On monday I gave a talk about alternative marxist approaches to the state, and on wednesday I handed in my reading summary for this month. So yesterday I was able to relax a little and pursue some of my other projects. I had another go at using QGIS.
Peter has this side project of his own, a database of cafes, with a little web service which checks your location and gives you a map with all the nearest cafes. It’s called nearby.cafe - give it a try!
There’s a list somewhere online with all the locations of all the Starbucks cafes in the world. However, for comprehensive and accessible data, the best source really is OpenStreetMap. I wrote a tutorial about extracting data from OSM in 2015, and I’ve put the post online here as part of my ongoing process of republishing old blog posts.
Peter had some issue working with the OSM planet file, he uses a Microsoft Surface, and the full planet file is quite large when it’s completely uncompressed. It’s around 1TB. Thankfully, last year I put an extra 2TB hard drive in my desktop, so the size isn’t really a problem for me.
I used the BBBike mirror - it’s updated weekly, and they provide a file without author, date and version metadata. It’s a bit smaller.
I left my computer running overnight to deal with the download.
We’ll be using OSM C tools… you can’t do much with a PBF file, but the tools will work with the file in O5M format. I don’t really understand the underlying differences, all you need to know is that the O5M file is still compressed, and it came out about twice the size of the PBF file.
Next, filter the file to remove everything but the cafes, and convert the O5M file to uncompressed OSM.
osmfilter planet-latest-nometa.o5m --keep="amenity=cafe" -o=planet_cafe.osm
That results in a 112MB file, much more manageable. I could even open it up in a text editor, it was just over 3 million lines of XML and surprisingly, my editor didn’t crash immediately. I think that’s the largest file I’ve ever successfully opened in plain text.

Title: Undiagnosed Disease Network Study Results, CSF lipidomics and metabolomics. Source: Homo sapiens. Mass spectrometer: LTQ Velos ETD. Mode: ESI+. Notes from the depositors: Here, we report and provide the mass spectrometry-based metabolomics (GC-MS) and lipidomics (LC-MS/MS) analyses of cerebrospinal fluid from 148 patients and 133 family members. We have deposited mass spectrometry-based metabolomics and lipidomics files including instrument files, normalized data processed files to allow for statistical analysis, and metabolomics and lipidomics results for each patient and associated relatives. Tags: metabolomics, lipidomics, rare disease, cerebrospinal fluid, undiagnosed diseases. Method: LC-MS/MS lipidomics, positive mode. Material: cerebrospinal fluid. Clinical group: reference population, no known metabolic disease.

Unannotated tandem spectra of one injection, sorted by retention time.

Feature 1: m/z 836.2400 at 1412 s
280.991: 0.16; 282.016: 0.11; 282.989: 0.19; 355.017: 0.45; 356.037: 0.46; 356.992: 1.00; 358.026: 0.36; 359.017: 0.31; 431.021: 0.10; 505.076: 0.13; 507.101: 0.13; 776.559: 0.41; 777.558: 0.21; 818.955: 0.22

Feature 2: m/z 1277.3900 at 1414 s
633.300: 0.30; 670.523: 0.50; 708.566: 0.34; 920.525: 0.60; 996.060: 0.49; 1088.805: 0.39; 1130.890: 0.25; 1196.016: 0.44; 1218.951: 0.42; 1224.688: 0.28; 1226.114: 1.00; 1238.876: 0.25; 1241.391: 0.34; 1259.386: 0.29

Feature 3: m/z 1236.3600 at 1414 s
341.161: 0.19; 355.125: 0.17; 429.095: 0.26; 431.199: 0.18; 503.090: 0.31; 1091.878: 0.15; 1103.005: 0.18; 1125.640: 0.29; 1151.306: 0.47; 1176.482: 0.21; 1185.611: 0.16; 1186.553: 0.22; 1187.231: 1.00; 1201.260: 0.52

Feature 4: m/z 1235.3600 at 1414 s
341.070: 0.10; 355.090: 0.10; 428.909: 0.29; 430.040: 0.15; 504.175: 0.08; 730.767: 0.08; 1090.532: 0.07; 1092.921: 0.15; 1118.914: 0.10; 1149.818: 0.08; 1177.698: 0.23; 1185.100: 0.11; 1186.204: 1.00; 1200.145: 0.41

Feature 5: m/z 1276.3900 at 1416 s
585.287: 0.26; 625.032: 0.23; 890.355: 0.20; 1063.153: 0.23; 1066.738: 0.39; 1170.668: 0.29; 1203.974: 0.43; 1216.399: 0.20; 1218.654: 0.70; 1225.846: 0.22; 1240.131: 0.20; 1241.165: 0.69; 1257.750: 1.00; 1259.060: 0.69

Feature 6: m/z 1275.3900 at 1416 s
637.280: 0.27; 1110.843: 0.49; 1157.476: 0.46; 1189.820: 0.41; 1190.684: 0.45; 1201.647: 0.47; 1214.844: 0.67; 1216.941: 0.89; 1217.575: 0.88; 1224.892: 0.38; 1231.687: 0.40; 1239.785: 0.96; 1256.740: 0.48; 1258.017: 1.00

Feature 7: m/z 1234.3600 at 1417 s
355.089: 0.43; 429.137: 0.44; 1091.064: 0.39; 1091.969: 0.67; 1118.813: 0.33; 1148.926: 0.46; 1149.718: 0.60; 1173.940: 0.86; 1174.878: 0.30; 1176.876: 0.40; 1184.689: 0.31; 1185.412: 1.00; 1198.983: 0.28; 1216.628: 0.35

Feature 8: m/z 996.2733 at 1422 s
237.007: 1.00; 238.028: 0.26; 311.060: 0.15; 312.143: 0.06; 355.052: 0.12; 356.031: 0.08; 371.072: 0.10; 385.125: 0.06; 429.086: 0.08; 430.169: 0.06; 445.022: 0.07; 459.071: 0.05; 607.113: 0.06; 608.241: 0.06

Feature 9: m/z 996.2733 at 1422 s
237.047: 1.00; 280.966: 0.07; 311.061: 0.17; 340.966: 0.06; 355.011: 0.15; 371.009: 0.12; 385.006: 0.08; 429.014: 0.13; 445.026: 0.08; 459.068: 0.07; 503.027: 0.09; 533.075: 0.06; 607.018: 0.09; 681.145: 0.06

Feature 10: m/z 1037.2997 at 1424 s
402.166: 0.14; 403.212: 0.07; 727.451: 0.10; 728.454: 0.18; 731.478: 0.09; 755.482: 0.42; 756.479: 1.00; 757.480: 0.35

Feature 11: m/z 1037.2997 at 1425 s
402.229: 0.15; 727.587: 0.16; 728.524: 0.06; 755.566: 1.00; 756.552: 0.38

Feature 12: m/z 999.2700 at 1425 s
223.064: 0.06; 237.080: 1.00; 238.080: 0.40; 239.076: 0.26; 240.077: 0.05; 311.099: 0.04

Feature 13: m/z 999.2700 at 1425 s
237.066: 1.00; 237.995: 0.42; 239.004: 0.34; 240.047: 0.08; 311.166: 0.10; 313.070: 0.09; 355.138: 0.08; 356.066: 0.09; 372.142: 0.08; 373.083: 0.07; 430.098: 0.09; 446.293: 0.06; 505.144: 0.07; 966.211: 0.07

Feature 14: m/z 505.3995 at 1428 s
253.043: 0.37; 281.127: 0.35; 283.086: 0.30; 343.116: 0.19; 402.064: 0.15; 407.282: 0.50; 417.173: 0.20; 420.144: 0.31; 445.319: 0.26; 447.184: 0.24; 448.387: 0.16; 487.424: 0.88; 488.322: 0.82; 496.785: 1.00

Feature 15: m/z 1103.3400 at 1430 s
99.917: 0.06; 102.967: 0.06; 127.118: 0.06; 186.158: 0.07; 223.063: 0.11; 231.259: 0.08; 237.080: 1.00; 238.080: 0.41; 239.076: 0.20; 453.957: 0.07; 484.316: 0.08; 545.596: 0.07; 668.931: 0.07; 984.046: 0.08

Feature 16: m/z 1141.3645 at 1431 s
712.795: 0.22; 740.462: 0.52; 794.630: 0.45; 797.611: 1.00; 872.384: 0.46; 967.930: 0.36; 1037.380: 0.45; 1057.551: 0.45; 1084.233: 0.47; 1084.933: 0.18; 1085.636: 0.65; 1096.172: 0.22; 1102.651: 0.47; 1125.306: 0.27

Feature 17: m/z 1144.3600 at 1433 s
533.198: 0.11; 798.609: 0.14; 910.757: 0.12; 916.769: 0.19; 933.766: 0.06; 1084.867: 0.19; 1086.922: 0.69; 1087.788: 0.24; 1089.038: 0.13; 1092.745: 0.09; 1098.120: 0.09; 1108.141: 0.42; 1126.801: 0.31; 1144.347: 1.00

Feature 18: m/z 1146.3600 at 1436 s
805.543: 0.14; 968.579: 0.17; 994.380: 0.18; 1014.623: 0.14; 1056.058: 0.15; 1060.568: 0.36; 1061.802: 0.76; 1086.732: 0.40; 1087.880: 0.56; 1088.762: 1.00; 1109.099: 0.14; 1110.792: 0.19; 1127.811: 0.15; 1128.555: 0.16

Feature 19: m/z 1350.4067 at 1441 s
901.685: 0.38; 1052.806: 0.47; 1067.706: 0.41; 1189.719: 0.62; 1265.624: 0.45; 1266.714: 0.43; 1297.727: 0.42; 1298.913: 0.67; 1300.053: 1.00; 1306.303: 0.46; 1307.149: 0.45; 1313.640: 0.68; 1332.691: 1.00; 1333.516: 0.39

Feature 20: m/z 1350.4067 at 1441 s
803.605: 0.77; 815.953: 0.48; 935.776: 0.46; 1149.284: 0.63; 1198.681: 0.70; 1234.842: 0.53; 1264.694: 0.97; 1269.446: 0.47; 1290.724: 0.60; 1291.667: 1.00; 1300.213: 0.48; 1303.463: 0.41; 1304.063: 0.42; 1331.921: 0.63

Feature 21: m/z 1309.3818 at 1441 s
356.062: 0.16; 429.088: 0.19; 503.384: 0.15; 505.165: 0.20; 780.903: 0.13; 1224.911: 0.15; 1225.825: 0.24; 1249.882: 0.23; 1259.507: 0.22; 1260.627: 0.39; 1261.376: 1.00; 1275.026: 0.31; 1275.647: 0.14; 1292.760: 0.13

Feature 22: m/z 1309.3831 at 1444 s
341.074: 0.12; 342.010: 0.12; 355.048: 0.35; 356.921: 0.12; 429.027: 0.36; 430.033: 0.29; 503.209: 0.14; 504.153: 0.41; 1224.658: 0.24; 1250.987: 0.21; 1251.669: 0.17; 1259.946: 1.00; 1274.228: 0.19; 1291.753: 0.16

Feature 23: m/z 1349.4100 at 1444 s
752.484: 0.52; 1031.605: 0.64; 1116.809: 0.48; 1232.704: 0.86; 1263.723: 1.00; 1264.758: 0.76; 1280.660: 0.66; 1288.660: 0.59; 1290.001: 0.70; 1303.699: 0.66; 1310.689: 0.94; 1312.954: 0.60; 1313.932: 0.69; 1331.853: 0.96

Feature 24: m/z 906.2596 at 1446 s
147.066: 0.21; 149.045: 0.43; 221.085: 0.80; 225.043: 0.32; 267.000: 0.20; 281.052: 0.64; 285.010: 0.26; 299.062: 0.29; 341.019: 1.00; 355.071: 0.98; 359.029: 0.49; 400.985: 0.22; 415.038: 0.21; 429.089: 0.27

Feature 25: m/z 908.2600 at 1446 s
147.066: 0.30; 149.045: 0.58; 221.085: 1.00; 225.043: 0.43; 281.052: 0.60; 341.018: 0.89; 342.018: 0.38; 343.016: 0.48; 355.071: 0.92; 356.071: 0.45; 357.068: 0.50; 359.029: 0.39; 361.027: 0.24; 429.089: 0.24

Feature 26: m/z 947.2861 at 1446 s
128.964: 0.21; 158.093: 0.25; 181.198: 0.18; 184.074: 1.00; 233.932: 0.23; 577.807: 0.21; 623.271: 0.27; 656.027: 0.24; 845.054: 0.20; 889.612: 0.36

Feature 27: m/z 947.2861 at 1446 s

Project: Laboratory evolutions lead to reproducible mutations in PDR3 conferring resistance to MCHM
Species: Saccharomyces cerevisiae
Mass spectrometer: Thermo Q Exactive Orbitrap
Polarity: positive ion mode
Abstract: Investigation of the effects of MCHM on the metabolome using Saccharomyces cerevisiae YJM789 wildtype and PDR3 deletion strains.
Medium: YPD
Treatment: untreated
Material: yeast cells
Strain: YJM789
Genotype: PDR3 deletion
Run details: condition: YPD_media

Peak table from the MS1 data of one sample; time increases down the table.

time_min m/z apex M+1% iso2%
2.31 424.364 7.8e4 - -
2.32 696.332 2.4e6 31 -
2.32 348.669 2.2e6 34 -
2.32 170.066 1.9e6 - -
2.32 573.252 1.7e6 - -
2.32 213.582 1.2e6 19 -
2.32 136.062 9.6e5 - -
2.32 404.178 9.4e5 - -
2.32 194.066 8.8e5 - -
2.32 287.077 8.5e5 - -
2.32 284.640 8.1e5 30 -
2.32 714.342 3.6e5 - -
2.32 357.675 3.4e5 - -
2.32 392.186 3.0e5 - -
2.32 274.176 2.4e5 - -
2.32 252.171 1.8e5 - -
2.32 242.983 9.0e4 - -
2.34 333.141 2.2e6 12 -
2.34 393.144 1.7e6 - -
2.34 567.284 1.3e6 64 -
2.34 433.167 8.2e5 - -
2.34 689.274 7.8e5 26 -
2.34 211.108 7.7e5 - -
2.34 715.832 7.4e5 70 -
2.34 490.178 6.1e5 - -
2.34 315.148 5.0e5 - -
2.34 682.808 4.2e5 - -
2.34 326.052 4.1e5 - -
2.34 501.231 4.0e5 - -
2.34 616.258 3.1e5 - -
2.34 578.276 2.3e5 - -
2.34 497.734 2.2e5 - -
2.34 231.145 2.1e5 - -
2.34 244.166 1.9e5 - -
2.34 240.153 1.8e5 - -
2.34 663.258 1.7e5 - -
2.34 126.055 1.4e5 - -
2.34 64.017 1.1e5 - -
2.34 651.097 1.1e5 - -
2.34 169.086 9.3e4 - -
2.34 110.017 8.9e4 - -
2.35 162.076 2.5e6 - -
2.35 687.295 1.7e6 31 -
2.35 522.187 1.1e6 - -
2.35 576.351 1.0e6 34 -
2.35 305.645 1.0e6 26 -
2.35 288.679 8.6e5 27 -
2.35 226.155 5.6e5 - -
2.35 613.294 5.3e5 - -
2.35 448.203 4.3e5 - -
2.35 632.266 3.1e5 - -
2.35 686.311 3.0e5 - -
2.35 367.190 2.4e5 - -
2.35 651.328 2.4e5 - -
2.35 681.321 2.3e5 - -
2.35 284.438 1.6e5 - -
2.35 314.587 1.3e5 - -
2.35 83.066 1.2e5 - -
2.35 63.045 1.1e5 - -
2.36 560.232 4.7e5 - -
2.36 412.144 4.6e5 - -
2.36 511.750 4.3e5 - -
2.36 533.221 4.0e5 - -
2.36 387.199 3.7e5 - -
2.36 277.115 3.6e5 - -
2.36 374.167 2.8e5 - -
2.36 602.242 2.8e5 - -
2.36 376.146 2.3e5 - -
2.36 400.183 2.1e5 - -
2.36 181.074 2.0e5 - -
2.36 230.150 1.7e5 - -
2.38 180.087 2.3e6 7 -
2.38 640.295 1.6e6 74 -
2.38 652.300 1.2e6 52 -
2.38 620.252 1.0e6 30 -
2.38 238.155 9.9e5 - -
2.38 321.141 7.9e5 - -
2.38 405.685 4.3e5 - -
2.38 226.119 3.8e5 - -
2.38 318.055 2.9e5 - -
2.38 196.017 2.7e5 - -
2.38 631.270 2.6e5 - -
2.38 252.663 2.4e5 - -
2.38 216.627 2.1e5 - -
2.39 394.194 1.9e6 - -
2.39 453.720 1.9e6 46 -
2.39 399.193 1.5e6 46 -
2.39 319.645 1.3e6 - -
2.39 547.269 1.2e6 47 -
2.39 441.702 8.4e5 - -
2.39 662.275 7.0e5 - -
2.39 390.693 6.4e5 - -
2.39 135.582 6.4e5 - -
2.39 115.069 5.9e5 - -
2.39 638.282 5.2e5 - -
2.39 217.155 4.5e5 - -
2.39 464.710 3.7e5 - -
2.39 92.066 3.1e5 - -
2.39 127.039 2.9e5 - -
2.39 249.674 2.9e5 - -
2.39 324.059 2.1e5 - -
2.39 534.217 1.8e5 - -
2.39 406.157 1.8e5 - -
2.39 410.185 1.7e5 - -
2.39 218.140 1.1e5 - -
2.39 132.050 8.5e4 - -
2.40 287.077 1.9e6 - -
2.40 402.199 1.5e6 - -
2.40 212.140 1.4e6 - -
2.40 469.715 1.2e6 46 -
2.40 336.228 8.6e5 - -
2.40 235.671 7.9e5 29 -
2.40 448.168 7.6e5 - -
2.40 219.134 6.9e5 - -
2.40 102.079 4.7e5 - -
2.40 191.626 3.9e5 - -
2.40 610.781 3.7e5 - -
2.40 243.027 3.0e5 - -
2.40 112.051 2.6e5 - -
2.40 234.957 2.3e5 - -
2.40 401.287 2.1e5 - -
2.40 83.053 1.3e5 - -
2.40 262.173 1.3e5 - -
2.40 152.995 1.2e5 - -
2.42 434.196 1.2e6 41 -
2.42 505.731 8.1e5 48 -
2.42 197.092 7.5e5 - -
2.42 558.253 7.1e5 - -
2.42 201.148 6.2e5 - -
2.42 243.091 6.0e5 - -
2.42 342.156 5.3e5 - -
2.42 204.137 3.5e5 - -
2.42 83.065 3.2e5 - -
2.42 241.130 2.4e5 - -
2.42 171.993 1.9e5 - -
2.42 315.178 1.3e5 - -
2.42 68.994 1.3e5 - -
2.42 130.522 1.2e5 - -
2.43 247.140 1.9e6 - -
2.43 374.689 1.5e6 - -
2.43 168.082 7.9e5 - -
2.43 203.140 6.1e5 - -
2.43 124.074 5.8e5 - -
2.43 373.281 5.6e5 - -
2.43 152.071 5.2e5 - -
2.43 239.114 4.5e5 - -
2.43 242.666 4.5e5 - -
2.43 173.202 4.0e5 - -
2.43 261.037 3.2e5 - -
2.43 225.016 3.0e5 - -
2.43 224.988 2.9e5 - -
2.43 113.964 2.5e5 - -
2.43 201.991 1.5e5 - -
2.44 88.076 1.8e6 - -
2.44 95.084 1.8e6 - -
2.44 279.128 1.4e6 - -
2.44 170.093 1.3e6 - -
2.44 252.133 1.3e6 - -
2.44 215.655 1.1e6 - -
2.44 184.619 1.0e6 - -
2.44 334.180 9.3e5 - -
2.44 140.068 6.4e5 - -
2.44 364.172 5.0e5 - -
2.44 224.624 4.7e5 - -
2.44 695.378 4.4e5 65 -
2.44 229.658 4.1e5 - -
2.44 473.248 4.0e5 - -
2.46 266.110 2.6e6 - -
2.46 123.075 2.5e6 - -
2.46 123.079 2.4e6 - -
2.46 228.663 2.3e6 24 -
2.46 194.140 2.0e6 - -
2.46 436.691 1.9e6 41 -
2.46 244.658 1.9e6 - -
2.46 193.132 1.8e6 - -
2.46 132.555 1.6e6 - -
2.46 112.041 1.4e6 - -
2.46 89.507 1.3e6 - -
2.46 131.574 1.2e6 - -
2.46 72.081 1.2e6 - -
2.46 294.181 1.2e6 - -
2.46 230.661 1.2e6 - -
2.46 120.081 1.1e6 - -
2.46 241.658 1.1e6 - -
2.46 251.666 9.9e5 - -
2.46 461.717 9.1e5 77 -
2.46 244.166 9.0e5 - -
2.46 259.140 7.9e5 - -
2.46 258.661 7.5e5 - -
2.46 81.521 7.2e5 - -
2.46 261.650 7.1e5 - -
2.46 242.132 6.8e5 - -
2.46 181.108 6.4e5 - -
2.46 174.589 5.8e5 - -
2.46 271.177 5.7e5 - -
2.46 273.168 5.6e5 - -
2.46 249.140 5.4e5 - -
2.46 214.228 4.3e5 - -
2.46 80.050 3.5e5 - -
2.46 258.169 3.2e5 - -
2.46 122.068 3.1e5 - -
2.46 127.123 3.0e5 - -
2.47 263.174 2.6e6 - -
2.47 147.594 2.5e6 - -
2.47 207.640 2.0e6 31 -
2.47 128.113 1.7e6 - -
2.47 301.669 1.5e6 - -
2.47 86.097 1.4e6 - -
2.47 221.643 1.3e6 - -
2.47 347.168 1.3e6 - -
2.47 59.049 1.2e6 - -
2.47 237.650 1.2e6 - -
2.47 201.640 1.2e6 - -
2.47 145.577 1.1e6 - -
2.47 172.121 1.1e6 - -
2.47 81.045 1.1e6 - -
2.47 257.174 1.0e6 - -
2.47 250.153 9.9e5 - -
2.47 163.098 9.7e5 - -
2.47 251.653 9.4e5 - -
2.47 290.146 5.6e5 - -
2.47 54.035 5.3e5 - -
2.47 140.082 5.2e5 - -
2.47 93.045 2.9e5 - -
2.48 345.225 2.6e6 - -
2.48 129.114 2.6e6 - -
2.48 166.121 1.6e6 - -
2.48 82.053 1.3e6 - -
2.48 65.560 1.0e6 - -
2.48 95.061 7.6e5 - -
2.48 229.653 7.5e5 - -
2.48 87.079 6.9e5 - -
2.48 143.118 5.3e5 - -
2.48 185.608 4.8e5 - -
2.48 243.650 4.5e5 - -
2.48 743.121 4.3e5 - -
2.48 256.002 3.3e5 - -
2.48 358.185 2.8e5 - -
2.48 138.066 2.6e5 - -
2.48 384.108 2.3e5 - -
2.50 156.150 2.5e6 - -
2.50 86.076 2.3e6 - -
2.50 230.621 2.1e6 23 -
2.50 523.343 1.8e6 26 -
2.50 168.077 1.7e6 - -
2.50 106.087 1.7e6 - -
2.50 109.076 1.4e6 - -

There are still tags in there, and we don’t care about those, we’re just interested in the raw points, the latitude-longditude coordinates. You can try to get rid of some tags with this:
osmfilter planet_cafe.osm --drop-tags="<bunch of tags here>" -o=planet_cafe_notags.osm
I went even further with sed to filter out all tags.
sed -i -e 's/<tag.*\/>//g' planet_cafe_notags_test.osm
That reduced it down even further to 44.6MB, which looked fine but it broke when I tried importing it into QGIS. In the end I found that reducing the overall size didn’t matter as GQIS had no trouble dealing with the bigger file.
About a third of the cafe objects are polygons, and again we just want raw points. QGIS has a tool for determining the centroid of each polygon and creating new point layer. Merge that point layer with the other points, delete the polygons, and bingo, you get a lot of dots:
I like how you can clearly see the outline of countries, just by plotting cafes and nothing else.
There are a few methodological problems with this, at least the main one being that it’s just a population map. Beyond that it’s also subject to the biases of volunteer geographic information. For example, unauthorised cartography projects are still banned and/or heavily discouraged in China, so data from there is significantly absent. There are around 3,500 Starbucks cafes in China, and you just won’t find all of them in this dataset.
Someone else pointed out another problem with this map; it’s quite bland.
So, I had a go at making it a bit prettier, I got the stamen design toner style as a basemap, made the dots all a delightful shade of purple, and added a heatmap.
Here are all the cafes in central Leicester.
And here’s the same style, with a global landmass shapefile, and some country borders, and major populated areas in light grey (you can’t really see these). I’m going for something like the DEFCON map aesthetic.
I think that looks jazzy enough, although not the sort of thing you could use in an academic context. If I want something more meaningful, I’ll need a choropleth map with cafes counted against population density. That’s my next goal.
For the moment this has just been a fun exercise, which got me familiarised with QGIS and back into the habit of working with OSM data.